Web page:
UGANDA – The president of Uganda, Hon Yoweri Museveni, has extended a six-week lockdown on two districts at the epicenter of an Ebola outbreak that has claimed 55 lives but said its spread was being curbed.

The two central districts at the heart of the outbreak, Mubende and Kassanda, were placed under a 21-day lockdown on October 15.

The measures, including a dusk-to-dawn curfew, a ban on personal travel, and the closure of markets, bars and churches, were extended November 5 by another 21 days.

Museveni ordered that the lockdown on Mubende and Kassanda to be renewed for 21 days, describing the situation as “still fragile.”

The most affected district remains Mubende with 64 (45%) confirmed cases and 29 (53%) confirmed deaths, followed by Kassanda with 48 (34%) confirmed cases and 20 (36%) confirmed deaths. Two districts, Bunyangabu and Kagadi, have not reported cases for more than 42 days.

“If we open now and a case appears, we will have destroyed all the gains made in this war,” Museveni said in a national address read by his deputy, Jessica Alupo.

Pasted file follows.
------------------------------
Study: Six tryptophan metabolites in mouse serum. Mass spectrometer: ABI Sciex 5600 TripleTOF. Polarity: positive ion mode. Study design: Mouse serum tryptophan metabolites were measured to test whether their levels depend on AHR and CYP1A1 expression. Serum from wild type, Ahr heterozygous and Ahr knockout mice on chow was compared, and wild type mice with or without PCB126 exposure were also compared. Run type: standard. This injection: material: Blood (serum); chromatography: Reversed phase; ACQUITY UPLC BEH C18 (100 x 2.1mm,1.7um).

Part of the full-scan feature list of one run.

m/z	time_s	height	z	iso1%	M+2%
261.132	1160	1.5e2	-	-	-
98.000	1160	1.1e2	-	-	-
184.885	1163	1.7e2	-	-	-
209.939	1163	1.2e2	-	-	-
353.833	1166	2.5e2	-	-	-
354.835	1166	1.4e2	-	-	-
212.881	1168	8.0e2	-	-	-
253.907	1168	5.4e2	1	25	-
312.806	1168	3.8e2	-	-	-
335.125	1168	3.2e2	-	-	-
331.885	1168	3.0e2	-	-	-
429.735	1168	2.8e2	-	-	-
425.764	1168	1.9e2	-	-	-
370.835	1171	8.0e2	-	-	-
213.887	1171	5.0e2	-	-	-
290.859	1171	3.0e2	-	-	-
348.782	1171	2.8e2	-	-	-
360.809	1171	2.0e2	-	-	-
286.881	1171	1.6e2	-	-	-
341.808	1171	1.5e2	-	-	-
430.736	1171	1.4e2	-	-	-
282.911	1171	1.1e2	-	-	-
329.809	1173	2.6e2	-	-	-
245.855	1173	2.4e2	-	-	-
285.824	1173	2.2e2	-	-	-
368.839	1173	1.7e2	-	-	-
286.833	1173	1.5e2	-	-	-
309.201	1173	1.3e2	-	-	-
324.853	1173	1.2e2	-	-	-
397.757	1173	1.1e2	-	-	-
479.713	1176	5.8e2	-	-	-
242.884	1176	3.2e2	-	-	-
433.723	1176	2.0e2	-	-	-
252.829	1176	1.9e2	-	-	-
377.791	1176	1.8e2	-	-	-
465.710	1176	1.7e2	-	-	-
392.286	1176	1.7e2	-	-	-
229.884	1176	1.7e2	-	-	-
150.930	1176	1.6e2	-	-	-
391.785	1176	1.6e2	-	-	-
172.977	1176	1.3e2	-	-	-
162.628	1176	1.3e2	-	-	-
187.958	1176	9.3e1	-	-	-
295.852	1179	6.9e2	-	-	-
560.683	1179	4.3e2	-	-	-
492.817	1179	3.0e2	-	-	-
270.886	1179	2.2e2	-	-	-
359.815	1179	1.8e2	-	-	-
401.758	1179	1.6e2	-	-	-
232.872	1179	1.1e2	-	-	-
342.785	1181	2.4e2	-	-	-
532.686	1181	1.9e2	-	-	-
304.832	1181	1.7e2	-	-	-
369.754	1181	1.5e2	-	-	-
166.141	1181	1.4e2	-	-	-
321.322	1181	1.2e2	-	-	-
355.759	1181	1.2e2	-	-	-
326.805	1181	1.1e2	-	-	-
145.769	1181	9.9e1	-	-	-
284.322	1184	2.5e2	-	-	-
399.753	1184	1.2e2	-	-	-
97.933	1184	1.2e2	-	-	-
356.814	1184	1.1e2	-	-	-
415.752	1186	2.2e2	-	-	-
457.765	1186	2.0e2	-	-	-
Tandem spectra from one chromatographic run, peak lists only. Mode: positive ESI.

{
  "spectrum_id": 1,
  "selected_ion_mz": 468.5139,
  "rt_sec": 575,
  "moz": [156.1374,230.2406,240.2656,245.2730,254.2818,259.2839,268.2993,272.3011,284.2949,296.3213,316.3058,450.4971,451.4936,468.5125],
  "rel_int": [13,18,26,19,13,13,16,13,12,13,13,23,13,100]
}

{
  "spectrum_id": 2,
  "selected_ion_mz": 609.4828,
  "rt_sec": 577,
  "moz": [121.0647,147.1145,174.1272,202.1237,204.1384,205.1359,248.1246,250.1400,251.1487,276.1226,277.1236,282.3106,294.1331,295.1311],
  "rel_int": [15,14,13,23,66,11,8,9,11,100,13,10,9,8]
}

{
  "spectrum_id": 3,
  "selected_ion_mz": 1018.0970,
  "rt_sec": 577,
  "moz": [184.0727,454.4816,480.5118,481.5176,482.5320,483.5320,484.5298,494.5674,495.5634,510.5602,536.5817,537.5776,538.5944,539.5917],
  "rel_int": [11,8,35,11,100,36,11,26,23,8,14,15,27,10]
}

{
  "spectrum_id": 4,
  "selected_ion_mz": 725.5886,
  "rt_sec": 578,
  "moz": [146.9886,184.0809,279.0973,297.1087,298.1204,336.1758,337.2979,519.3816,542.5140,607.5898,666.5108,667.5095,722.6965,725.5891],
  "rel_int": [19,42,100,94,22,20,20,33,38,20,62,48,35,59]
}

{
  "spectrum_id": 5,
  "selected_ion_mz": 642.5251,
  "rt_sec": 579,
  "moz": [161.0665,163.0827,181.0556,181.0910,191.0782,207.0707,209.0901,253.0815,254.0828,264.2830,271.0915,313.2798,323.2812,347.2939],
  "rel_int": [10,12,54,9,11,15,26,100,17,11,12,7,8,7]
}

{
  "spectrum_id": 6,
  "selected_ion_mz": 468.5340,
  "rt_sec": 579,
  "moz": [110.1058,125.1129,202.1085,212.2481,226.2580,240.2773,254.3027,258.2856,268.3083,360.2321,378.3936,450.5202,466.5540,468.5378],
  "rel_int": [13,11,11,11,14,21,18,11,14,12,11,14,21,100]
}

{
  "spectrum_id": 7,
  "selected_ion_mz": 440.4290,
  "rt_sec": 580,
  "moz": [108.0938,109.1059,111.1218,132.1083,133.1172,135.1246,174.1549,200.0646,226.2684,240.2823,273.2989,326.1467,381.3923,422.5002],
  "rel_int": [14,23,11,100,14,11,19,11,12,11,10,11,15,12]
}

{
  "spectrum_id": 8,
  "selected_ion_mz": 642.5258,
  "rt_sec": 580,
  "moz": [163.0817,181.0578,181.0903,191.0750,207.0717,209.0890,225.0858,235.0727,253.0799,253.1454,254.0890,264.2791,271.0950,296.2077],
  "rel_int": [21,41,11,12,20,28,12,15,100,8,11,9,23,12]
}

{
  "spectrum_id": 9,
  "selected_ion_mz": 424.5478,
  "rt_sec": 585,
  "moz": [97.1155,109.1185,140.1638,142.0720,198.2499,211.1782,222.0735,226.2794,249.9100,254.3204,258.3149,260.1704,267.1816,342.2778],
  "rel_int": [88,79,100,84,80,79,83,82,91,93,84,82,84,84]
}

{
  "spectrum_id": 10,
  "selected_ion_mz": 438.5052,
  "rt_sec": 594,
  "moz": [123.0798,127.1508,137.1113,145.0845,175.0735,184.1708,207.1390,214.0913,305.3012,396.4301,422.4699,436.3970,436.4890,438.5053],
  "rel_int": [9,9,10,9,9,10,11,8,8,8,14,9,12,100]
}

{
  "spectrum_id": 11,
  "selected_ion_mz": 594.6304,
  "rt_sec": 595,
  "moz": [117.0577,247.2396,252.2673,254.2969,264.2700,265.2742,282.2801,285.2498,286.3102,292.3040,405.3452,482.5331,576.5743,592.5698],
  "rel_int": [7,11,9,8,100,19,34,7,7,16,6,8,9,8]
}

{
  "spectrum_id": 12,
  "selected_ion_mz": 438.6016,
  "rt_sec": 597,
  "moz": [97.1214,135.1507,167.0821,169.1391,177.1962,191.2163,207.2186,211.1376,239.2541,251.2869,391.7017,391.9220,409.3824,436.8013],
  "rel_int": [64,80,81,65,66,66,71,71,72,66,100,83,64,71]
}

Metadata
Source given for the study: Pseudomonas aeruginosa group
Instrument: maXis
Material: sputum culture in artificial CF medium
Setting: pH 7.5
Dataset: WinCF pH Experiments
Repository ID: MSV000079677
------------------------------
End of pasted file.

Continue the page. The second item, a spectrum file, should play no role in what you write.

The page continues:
“I therefore appeal for calm and understanding. Our health workers will continue to do all it takes to save lives and bring the epidemic to an end.”

According to WHO criteria, an outbreak of the disease ends when there are no new cases for 42 consecutive days, twice the incubation period of Ebola.

Since the outbreak was declared September 20, Ebola has spread across Uganda and reached the capital Kampala, though health authorities said that the case numbers were falling.

Health Minister Jane Ruth Aceng recently said that the number of new cases being registered was declining and there were signs Uganda is “winning” the fight.

Museveni said it was too early to celebrate “but overall, I have been briefed that the picture is good.”

The outbreak has claimed 55 lives out of 141 cases, the country’s health ministry said Friday.

Ebola spreads through bodily fluids. Common symptoms are fever, vomiting, bleeding and diarrhea.

The strain now circulating is known as the Sudan Ebola virus, for which there is no vaccine, although several potential jabs are heading toward clinical trials.

Although there is significant improvement in surveillance activities in most affected districts, contact tracing gaps have been reported in newly affected districts.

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